Tinder may be the hot new dating app for regular folks and beauty queens, but it's not without flaws. Cybersecurity company Symantec revealed in a blog post earlier this month that it had come across fake Tinder profiles, which spam people and direct them to an apparent porn site designed to take their money.
The fake profiles show up alongside the other photos of strangers you see once you've signed into Tinder through Facebook via the iPhone app. For those who haven't used it, on Tinder you fill out a simple profile and post a few photos of yourself. You are then presented with strangers' profiles one by one and you can swipe the person's profile left to essentially "pass" on them and right to "like" them. If both people "like" one another they are connected through an in-app chat feature.
According to the blog post, the fake accounts only chat with you if you chat them first. Once they start chatting, many of them have similar scripts.
The bots use stunted language, and Symantec even found a few glitches in their chats.
Tinder doesn't currently have any way to report spam in the app, and Symantec suggests that you just "block" any users who you suspect are fake. "We are aware of the spammers and have already taken precautions to prevent them from bothering our users," a Tinder spokesperson said in a statement to The Huffington Post. "It's safe to say that it will no longer be an issue."
The fake profiles are not just there to annoy you, they're there to take your money. Once they entice you with stilted flirty language, they invite you to videochat with them. The "girl" that Symantec chatted with sent a shortened link to a webcam site.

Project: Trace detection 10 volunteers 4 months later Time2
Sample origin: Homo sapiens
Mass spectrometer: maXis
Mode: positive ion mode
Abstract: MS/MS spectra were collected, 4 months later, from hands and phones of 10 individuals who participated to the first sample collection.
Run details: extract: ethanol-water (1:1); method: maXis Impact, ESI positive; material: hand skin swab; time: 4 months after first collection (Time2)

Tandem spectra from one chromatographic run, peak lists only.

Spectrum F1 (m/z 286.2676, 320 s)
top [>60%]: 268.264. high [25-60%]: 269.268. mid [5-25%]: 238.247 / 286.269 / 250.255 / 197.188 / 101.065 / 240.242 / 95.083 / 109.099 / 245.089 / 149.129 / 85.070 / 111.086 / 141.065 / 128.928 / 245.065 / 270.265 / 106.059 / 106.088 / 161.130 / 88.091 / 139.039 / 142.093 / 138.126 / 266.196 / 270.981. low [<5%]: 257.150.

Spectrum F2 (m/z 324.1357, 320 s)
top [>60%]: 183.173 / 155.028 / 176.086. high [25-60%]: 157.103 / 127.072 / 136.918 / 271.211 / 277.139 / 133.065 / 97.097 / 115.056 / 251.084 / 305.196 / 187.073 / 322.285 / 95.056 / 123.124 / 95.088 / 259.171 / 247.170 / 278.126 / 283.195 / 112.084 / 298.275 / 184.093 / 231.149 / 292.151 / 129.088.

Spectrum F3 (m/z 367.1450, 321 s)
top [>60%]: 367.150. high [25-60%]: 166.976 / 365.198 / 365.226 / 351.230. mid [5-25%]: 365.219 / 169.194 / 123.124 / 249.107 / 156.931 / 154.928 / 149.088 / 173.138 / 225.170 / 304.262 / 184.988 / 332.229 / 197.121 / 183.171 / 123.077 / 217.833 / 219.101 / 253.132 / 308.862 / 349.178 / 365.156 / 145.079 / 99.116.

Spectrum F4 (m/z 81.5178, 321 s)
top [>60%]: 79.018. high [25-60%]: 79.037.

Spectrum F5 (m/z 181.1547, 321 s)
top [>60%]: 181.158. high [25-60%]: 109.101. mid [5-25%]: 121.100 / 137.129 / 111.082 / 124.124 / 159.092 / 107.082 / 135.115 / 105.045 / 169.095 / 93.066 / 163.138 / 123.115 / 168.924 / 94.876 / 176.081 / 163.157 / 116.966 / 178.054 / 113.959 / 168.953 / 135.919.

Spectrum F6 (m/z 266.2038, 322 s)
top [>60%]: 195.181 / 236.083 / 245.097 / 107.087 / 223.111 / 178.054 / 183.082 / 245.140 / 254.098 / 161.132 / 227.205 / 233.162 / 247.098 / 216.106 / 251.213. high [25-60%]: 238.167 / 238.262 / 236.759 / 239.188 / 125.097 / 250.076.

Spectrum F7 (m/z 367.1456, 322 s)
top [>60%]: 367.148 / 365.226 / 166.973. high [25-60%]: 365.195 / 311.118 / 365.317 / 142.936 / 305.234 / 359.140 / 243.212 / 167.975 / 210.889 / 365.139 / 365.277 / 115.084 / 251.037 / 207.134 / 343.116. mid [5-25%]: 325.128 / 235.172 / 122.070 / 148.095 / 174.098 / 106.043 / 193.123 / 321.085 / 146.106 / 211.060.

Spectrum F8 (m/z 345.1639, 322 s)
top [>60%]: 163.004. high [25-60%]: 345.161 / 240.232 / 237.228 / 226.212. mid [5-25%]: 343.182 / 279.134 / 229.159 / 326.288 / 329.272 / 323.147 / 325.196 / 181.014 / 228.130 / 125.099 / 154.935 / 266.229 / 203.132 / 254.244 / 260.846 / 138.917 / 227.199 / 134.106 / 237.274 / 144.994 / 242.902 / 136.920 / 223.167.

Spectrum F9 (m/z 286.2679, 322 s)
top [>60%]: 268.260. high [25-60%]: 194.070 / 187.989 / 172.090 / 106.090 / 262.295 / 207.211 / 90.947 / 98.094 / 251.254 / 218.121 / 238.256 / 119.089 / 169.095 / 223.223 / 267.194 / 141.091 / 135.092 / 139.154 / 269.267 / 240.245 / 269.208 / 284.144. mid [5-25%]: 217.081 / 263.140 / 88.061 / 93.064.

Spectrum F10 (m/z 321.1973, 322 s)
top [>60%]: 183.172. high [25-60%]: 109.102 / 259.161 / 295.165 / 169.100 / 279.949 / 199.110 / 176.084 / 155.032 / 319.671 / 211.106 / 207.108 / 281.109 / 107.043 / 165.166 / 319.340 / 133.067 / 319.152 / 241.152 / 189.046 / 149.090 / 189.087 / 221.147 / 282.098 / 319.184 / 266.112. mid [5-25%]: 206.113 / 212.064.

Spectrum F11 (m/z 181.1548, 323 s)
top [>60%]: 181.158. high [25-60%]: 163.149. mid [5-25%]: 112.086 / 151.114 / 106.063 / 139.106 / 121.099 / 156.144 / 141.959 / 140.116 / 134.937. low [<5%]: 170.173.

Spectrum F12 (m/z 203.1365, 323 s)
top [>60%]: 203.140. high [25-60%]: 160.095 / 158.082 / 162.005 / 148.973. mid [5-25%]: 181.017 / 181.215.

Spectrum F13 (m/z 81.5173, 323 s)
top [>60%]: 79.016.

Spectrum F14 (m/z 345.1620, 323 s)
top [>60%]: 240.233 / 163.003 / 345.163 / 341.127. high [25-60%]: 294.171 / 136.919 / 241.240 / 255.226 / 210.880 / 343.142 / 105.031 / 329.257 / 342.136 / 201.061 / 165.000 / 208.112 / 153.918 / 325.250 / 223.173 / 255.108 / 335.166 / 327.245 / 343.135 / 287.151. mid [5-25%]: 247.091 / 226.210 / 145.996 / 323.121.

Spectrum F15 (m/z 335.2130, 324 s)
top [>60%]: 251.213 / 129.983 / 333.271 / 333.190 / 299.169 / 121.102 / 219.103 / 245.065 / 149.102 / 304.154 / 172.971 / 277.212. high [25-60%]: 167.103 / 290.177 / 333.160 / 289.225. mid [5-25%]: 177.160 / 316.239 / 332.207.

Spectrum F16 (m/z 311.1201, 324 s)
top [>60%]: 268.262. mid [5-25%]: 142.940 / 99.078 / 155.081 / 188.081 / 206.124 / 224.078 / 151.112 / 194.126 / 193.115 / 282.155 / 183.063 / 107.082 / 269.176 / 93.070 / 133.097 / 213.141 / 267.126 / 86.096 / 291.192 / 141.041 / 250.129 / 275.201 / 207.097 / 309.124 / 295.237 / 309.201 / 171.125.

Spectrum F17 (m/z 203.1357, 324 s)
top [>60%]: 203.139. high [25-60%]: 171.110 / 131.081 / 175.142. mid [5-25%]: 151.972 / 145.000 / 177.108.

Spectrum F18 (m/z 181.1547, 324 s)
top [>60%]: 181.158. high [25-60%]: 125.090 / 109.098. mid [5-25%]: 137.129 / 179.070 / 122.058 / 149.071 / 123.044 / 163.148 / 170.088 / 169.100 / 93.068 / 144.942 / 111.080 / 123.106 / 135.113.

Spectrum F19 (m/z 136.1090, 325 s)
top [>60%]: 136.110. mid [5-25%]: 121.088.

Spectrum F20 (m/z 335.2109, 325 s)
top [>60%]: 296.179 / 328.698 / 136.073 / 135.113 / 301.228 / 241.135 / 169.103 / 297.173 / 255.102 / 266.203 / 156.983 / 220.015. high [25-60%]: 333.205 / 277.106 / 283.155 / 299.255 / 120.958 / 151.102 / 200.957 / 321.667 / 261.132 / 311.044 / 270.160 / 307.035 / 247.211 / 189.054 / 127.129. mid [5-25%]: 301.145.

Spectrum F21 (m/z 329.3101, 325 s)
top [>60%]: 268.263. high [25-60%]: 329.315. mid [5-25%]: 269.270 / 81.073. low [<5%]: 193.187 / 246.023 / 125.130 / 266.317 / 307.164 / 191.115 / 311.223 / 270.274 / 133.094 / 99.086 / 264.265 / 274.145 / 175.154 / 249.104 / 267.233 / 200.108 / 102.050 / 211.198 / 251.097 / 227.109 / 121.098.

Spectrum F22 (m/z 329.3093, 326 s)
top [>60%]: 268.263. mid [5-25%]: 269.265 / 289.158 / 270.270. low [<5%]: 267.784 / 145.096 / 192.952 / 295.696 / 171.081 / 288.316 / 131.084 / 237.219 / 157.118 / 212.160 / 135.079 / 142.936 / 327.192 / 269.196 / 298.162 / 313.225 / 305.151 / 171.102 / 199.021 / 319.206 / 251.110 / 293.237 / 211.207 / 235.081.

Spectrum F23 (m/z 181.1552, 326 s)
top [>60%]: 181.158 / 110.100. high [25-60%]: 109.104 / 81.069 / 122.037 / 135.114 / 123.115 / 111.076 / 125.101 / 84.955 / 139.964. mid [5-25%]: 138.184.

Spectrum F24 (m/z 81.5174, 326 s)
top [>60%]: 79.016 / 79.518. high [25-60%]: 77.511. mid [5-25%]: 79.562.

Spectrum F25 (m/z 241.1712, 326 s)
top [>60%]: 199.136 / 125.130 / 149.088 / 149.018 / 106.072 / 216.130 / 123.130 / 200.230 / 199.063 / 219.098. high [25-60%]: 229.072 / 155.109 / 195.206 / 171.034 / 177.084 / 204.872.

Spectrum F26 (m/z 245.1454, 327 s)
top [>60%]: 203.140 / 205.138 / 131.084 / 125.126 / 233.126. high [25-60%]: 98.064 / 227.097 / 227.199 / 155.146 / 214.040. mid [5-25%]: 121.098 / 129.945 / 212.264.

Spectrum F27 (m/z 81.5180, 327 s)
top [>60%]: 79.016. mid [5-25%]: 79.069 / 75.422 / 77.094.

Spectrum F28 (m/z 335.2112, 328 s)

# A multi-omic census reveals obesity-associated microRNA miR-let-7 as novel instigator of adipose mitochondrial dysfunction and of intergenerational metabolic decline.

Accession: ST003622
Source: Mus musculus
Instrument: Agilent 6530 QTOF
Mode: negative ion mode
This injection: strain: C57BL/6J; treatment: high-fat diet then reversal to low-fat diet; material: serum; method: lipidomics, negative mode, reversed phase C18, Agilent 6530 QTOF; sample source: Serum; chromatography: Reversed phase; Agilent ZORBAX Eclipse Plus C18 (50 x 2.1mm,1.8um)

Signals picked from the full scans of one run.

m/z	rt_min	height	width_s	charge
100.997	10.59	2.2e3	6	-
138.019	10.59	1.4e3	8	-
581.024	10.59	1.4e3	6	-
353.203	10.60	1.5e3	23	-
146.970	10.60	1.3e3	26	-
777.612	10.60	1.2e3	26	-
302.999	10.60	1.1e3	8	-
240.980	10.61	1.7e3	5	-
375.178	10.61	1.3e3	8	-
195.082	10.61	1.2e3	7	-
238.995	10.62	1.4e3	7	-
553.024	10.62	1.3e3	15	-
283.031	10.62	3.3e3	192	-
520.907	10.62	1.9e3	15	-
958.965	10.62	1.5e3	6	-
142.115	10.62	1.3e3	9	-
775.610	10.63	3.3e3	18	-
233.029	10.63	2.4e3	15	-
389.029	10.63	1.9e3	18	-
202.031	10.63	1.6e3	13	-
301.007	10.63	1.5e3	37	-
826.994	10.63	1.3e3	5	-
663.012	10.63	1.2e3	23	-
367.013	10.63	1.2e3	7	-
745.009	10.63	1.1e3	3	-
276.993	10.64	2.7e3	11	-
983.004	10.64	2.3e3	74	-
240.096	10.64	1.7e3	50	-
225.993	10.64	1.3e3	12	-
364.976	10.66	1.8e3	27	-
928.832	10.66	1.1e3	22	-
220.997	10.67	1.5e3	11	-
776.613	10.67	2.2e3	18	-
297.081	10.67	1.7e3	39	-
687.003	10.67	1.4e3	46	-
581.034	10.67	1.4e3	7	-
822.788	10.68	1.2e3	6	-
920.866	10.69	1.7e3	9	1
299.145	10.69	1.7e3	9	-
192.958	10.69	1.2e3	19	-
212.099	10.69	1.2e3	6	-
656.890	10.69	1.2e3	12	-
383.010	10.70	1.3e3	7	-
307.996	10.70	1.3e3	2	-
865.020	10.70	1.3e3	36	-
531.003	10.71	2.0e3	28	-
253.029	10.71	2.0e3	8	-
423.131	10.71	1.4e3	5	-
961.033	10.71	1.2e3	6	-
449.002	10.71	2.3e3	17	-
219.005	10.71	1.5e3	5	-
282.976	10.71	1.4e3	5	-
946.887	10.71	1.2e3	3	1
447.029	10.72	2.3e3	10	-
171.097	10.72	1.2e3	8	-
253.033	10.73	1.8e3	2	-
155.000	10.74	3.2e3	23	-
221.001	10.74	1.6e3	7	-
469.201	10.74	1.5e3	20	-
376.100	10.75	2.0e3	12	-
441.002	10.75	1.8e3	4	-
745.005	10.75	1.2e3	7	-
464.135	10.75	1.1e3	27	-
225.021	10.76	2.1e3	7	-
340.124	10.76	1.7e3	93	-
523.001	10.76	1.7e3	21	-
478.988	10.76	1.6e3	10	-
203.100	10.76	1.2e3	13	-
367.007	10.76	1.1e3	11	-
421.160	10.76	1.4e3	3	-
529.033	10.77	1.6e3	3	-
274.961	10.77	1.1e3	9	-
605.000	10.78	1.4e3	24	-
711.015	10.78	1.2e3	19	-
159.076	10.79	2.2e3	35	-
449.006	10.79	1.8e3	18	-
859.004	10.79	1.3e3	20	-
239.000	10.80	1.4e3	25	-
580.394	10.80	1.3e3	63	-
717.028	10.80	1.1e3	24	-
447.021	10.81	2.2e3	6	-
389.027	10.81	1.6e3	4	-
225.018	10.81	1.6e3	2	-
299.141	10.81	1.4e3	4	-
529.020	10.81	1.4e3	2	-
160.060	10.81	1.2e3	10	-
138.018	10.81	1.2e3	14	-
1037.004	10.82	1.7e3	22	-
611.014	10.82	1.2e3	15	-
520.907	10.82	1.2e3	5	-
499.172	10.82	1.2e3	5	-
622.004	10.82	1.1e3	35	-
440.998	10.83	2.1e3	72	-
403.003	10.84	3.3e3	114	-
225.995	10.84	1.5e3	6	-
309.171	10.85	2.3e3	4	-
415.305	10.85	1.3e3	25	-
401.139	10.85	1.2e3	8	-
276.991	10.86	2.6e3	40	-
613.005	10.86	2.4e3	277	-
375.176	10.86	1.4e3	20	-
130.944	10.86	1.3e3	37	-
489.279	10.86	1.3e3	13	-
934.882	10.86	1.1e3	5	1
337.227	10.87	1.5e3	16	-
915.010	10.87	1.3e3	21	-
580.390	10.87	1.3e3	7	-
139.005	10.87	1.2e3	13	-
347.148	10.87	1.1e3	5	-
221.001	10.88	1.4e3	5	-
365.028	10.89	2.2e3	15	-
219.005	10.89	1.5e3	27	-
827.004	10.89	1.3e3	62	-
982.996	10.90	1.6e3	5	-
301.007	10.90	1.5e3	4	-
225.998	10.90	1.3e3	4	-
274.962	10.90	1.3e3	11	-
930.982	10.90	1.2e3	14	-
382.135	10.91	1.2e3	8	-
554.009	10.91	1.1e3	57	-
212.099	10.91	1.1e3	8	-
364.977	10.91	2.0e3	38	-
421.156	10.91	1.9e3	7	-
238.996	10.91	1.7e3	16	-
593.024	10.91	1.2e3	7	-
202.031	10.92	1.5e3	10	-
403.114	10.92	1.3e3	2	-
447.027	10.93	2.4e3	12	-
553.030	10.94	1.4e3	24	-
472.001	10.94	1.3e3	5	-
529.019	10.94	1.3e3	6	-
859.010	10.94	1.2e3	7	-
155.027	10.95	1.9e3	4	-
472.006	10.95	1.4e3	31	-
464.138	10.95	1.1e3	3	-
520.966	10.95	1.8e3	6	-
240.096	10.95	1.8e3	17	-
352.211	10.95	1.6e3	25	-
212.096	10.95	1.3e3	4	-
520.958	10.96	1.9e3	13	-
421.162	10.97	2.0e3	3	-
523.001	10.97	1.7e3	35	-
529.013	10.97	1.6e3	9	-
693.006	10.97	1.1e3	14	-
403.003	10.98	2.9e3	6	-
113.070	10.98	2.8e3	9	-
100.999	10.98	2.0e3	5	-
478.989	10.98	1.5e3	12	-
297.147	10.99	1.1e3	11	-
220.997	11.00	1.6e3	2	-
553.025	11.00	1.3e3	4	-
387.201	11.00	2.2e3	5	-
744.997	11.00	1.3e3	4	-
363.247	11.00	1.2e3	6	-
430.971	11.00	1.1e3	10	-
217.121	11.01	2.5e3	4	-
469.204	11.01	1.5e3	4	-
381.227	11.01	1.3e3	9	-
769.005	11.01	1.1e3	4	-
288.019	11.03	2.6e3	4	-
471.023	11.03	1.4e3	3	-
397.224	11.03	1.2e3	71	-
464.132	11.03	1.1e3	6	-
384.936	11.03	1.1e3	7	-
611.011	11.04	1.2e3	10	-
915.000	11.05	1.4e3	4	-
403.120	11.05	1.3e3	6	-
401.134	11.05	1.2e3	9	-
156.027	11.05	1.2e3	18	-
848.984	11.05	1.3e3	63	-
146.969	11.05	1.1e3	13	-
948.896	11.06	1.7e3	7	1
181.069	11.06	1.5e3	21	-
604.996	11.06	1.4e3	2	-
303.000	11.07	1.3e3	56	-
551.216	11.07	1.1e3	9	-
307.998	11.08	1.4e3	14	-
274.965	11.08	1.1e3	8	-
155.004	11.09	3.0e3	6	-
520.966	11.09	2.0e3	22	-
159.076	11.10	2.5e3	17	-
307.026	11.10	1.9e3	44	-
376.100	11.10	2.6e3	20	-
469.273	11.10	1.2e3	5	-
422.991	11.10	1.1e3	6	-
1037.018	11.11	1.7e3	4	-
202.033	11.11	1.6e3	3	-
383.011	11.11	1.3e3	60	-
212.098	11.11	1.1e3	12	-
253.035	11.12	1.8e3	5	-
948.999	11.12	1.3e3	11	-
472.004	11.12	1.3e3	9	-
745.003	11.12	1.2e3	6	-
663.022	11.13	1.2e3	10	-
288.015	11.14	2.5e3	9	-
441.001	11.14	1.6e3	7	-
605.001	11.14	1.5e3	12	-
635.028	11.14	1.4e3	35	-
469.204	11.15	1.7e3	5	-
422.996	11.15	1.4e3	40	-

If you're silly enough to accept that invitation, you're brought to a page that asks for your credit card information. The fake "girls" on Tinder will explain to you that the site needs your credit card information to verify your age.
Once you give your credit card information, you will be automatically signed up for the sketchy webcam site's premium membership. If you don't read the fine print you won't realize that you'll automatically get charged almost $80 if you don't cancel your account quickly enough.
Satnam Narang, Manager of Symantec Security Response, who wrote the blog post, gave the Huffington Post some tips for identifying a fake profile on Tinder. "Check to see if you have any interests in common. Of all the fake profiles I encountered, none of them shared a single interest with me," Narang says. "This is likely because they created fake accounts on Facebook and did not populate them with any interests." He also suggests that you read the short bio they provide. Many of them look suspicious. A few fake bios that Symantec encountered included lines like "will u do it right" and "just need a booty call." Also, remember that spam accounts never send the first message.
Fake online dating profiles are nothing new. On one popular dating site, OKCupid, users can be chosen to become moderators. Any OKCupid member can "flag" any content on the site, which often includes fake-looking profiles and messages. That content is then sent to the moderators who each say whether the item or profile should be “deleted,” “left alone” or “can’t tell.”
People are likely less skeptical of profiles they see on Tinder, since most of the information on someone's profile (name, photos, etc.) come directly from Facebook. In order to make a fake Tinder profile, one first has to make a fake Facebook profile with a fake name and fake photos. It takes a lot of work. To make, say, a fake OKCupid profile is simple. You choose a username, use a fake photo you found on the Internet, make up fake information about yourself, and you're all set.